A former BP executive criticised for his role in the Texas oil refinery explosion which killed 15 people in 2005 is to become the first chief executive of the Civil Service.
John Manzoni will be responsible for making savings across Whitehall in areas such as IT, procurement and contracts. For the past six months, he has been overseeing the Government’s watchdog scrutinising major projects such as HS2 and the nuclear programme.
The controversy at BP arose when Mr Manzoni was blamed by an internal report for failing to heed “serious warning signals” prior to the Texas explosion.
Mr Manzoni ran about half of BP’s global operations before moving on to Talisman Energy, a company heavily involved in fracking in the US, which was fined over dozens of health and safety violations.
He is due to start his new role as civil service chief on 13 October, with a salary of £190,000 a year. He will report not only to the Cabinet Secretary, Sir Jeremy Heywood, but also to the Chief Secretary to the Treasury, Danny Alexander, and the Cabinet Office minister, Francis Maude.
Sir Jeremy admitted that the Civil Service still needed to be “much better at doing commercial stuff”, such as contract management, which will be an early priority for the new chief executive.
Mr Manzoni’s role will be vital as the Civil Service attempts to find about £13 billion of extra cuts in the spending round after the general election. Mr Maude said he expected efficiency would have a “very big role” whoever was elected, and Mr Manzoni would be closely involved in delivering that.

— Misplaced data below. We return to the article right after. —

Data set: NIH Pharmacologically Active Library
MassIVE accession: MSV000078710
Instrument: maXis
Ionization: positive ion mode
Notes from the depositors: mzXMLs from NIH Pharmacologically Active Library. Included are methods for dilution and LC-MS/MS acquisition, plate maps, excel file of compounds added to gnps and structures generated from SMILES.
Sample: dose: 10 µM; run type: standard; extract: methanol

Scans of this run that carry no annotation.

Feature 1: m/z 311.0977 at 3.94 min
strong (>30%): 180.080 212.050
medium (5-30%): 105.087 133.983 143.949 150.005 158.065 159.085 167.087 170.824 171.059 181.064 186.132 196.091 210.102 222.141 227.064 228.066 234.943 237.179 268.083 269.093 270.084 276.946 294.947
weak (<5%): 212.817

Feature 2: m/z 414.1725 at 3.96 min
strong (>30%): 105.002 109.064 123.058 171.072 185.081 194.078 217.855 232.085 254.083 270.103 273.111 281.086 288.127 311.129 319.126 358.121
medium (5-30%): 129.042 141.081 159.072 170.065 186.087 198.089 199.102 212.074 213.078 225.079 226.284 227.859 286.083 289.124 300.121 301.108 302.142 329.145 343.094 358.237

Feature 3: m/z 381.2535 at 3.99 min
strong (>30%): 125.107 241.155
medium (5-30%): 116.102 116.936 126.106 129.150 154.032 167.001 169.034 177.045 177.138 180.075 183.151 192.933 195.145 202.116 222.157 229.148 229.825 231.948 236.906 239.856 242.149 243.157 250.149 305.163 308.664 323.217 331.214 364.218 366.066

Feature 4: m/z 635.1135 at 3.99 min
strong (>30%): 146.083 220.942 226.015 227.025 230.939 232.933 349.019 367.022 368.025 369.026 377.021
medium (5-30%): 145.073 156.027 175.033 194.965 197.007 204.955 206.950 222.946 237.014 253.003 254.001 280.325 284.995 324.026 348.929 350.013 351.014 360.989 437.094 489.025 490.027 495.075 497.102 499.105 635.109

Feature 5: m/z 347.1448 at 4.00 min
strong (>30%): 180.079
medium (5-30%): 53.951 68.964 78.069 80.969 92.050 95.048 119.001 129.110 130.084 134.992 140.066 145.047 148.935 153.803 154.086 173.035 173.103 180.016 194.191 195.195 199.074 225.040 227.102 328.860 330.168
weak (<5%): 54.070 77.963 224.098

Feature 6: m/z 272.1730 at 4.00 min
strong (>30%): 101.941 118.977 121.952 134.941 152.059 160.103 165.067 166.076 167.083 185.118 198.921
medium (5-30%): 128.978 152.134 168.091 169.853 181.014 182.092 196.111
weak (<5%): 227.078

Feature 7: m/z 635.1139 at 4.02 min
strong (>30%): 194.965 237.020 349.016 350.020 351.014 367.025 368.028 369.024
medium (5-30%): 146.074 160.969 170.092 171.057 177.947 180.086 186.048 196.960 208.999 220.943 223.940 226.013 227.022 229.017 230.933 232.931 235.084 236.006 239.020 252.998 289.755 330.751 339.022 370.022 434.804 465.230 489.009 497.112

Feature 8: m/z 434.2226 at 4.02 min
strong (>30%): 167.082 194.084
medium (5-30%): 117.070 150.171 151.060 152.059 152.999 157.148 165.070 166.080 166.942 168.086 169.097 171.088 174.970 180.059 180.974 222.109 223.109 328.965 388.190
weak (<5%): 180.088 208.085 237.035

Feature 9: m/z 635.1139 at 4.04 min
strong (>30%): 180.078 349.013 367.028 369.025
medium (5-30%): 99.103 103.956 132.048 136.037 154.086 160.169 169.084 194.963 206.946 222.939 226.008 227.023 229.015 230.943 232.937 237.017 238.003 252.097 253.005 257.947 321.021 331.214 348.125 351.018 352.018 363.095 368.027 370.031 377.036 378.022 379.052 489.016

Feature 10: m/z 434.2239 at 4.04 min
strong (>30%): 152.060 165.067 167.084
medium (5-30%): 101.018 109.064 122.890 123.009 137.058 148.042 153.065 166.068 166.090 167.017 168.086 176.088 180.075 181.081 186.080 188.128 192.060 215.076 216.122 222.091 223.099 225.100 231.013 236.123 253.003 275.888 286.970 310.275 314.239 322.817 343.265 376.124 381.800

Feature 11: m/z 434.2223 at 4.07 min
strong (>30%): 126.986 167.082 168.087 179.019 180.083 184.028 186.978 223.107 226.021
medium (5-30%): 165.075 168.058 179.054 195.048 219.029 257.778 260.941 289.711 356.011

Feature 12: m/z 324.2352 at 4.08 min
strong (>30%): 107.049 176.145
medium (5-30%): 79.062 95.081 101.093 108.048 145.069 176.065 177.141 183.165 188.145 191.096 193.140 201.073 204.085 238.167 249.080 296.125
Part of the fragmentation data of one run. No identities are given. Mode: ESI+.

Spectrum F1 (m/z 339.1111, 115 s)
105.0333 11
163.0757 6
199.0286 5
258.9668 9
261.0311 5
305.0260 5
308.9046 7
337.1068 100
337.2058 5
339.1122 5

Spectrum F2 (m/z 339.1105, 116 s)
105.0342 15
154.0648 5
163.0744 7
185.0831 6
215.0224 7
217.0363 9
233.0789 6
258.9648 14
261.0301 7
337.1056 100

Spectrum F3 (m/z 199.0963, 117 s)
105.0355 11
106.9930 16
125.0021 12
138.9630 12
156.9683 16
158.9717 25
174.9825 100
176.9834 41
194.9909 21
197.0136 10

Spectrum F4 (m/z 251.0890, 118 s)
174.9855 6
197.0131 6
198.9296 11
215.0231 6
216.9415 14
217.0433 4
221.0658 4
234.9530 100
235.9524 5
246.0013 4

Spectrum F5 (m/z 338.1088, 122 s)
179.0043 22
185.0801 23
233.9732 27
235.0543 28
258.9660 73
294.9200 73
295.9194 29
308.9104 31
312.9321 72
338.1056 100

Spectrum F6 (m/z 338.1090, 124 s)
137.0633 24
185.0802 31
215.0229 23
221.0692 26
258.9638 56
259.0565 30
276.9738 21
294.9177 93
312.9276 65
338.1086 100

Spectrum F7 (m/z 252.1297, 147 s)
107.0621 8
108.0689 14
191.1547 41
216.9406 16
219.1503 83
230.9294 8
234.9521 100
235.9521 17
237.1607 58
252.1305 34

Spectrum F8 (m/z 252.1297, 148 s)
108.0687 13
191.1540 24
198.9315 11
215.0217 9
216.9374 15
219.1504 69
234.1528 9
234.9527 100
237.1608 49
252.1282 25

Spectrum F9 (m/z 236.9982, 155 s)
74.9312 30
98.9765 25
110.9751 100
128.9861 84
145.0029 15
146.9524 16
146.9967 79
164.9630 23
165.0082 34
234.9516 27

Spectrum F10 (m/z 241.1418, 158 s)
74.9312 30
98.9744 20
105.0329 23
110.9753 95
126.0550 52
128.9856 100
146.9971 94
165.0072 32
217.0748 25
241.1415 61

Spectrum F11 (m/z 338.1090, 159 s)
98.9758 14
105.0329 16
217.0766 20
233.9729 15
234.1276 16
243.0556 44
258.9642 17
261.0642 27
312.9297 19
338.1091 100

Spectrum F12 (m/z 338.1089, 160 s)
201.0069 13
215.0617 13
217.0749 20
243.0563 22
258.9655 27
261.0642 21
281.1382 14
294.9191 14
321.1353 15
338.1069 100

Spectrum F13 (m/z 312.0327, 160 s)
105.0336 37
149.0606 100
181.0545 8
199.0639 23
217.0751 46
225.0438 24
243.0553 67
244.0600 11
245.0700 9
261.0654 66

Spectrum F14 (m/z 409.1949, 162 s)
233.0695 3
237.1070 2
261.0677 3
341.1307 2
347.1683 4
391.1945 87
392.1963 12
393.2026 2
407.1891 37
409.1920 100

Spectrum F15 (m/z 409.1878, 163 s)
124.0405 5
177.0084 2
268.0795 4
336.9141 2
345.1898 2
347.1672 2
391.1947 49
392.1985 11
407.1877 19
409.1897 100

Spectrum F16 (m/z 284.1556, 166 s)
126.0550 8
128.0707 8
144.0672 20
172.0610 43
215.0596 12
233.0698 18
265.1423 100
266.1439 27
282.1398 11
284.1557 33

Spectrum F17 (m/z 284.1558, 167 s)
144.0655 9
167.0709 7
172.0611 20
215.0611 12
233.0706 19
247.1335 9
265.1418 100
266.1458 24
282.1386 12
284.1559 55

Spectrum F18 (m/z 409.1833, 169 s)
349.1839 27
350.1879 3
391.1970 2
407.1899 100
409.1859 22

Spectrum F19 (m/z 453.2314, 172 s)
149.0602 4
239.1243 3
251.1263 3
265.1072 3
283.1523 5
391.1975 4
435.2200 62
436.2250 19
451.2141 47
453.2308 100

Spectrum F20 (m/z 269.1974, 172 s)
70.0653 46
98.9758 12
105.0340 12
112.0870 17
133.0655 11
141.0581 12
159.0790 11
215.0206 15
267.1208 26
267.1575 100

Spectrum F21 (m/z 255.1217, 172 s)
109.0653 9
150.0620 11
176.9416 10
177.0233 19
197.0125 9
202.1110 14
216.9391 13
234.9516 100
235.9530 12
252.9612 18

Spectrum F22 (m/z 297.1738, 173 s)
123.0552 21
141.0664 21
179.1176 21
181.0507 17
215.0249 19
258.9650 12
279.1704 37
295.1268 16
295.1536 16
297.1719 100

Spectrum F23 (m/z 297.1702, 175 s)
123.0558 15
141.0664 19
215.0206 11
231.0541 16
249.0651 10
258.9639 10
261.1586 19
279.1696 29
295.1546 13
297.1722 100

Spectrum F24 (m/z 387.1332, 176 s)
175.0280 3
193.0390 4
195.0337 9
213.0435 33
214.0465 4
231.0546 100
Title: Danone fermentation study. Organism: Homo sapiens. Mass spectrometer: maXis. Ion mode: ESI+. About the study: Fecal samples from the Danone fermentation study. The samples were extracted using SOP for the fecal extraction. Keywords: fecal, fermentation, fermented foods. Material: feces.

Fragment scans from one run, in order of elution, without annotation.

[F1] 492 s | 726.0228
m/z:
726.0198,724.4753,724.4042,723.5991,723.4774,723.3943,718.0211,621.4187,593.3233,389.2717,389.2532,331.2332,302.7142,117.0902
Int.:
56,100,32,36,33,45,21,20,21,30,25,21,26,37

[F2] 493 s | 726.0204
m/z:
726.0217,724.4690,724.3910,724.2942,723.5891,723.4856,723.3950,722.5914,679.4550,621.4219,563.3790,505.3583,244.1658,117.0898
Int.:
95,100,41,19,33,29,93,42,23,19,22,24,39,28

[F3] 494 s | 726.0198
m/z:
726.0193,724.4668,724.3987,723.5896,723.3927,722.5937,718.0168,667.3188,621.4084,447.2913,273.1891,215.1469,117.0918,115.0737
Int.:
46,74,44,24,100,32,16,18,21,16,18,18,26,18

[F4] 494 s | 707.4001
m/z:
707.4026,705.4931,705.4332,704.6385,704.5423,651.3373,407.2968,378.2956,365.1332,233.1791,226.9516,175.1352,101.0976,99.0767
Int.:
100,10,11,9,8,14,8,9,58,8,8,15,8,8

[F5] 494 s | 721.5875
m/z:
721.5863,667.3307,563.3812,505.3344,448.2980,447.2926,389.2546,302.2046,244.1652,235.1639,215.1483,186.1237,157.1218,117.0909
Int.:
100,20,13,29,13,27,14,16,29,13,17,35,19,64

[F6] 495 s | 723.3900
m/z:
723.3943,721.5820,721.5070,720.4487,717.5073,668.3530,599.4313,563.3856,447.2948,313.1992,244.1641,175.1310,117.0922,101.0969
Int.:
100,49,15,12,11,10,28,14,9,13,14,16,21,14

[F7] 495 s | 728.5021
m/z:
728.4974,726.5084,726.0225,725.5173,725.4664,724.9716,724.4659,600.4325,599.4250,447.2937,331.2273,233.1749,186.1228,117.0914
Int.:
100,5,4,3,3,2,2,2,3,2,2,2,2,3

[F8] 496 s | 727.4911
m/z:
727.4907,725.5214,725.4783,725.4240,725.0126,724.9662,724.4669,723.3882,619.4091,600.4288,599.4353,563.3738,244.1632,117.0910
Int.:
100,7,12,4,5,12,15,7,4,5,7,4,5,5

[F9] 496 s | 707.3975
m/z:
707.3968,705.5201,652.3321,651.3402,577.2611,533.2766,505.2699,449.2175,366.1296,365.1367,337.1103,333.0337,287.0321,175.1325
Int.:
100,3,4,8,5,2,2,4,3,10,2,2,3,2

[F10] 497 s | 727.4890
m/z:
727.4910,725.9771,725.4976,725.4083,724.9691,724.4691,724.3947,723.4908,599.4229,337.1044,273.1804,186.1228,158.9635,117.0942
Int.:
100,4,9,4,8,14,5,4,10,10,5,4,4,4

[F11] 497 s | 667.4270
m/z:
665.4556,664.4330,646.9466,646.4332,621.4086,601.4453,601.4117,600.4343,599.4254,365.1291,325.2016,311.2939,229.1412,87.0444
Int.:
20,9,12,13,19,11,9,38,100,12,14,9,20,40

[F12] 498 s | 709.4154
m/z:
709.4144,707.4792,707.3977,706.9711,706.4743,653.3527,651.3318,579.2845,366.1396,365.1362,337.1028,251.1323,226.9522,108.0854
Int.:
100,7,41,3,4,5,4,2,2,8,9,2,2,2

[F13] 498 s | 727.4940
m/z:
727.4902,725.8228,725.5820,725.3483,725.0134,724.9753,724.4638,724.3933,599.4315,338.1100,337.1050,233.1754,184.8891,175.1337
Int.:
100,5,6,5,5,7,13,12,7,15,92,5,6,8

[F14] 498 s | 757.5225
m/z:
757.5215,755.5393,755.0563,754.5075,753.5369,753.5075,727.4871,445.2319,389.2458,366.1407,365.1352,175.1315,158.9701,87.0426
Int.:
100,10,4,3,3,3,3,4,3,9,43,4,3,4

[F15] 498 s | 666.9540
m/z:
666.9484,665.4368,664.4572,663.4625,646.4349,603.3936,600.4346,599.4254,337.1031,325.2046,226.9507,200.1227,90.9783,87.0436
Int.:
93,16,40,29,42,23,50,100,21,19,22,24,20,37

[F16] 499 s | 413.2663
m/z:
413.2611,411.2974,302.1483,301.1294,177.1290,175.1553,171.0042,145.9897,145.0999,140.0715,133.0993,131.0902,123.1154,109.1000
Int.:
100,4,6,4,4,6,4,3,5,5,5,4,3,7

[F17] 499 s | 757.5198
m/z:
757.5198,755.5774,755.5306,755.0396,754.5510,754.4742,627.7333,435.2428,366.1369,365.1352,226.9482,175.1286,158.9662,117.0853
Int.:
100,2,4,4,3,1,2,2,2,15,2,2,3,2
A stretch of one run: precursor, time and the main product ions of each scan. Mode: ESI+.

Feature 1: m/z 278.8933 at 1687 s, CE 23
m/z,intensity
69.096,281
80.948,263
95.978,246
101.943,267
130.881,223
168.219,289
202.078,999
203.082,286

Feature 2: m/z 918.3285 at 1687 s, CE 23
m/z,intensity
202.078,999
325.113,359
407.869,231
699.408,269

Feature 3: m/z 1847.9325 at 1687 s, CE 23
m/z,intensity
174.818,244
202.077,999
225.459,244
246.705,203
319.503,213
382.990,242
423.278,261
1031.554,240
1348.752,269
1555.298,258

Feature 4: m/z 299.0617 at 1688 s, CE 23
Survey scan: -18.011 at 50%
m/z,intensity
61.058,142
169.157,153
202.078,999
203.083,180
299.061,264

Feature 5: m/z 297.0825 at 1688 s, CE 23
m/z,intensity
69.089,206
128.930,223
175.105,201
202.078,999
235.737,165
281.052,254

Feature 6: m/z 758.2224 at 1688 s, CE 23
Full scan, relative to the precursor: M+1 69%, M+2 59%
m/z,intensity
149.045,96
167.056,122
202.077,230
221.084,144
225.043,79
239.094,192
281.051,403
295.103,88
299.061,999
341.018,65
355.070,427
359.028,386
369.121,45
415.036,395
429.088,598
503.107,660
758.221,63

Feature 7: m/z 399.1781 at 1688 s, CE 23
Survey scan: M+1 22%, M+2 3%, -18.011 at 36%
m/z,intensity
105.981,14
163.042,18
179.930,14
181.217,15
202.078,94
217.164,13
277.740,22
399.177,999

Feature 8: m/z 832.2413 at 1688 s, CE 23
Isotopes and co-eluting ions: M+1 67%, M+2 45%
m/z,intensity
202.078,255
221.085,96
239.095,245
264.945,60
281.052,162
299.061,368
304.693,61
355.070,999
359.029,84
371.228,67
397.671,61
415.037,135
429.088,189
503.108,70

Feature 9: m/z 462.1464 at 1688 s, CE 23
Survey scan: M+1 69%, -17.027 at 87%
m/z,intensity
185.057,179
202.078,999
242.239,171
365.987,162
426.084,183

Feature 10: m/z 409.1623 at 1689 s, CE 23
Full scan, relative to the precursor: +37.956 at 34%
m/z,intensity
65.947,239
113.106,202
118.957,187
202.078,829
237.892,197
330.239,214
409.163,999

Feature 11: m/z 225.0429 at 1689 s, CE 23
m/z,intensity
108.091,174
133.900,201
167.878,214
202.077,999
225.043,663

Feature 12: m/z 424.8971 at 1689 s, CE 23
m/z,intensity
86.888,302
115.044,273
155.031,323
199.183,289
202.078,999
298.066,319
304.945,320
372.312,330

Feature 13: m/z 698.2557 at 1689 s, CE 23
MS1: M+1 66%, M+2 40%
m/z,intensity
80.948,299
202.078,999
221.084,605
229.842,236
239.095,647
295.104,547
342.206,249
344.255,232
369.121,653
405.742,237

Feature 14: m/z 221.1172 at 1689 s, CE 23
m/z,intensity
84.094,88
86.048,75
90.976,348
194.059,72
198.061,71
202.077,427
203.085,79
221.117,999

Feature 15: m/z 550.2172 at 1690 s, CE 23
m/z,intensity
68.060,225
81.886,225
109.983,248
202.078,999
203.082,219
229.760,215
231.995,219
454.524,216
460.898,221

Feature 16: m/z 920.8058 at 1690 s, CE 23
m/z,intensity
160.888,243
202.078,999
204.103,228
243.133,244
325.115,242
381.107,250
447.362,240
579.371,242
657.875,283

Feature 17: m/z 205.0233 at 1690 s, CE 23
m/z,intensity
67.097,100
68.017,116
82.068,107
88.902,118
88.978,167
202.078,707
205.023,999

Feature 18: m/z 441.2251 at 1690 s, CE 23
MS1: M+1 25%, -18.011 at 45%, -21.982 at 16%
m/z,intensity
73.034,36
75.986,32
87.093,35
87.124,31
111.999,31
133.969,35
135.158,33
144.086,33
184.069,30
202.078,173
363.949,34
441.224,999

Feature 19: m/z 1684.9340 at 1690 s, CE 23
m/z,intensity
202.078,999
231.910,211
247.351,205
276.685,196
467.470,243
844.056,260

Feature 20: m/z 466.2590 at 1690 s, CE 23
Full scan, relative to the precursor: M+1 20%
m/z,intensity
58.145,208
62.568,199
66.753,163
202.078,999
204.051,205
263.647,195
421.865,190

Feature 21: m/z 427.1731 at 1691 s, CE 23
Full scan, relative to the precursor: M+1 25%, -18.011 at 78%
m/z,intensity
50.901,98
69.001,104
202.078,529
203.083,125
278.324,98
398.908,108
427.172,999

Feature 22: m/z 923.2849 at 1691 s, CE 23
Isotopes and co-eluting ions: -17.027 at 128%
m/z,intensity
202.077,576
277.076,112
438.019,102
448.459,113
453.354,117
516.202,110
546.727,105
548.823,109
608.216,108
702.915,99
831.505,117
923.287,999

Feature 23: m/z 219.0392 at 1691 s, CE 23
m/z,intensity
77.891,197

One of Mr Manzoni’s priorities will be to drive the expansion of the Government Digital Service that aims to transform the way in which people interact with government online.However, this has not been entirely smooth so far, with a website designed to allow people to renew their tax disk online crashing on its first day.
Yesterday’s announcement comes alongside a new progress report on Civil Service Reform. The report says that more people from outside the Civil Service will be brought in to fill skills gaps, with more training and support for existing civil servants.
By April 2015, there will be a presumption that senior civil service appointments below permanent secretary level should be open to external candidates. Applicants for permanent secretary posts will be expected – and, after summer 2016, required – to have completed an appropriate business school leadership course, ensuring that leadership skills are prioritised.
Announcing the chief executive appointment, David Cameron said that Mr Manzoni’s private sector experience put him in the “perfect position to accelerate the pace” of civil service reform.
Sir Jeremy added: “We have all been impressed by John’s leadership of the Major Projects Authority.”
Mr Manzoni was chosen after an external competition which some believed would result in a high-profile outsider being brought in to run the Civil Service.
However, there was thought to be little interest in so called heavyweight business figures, and ministers decided to stick with someone who was a known quantity.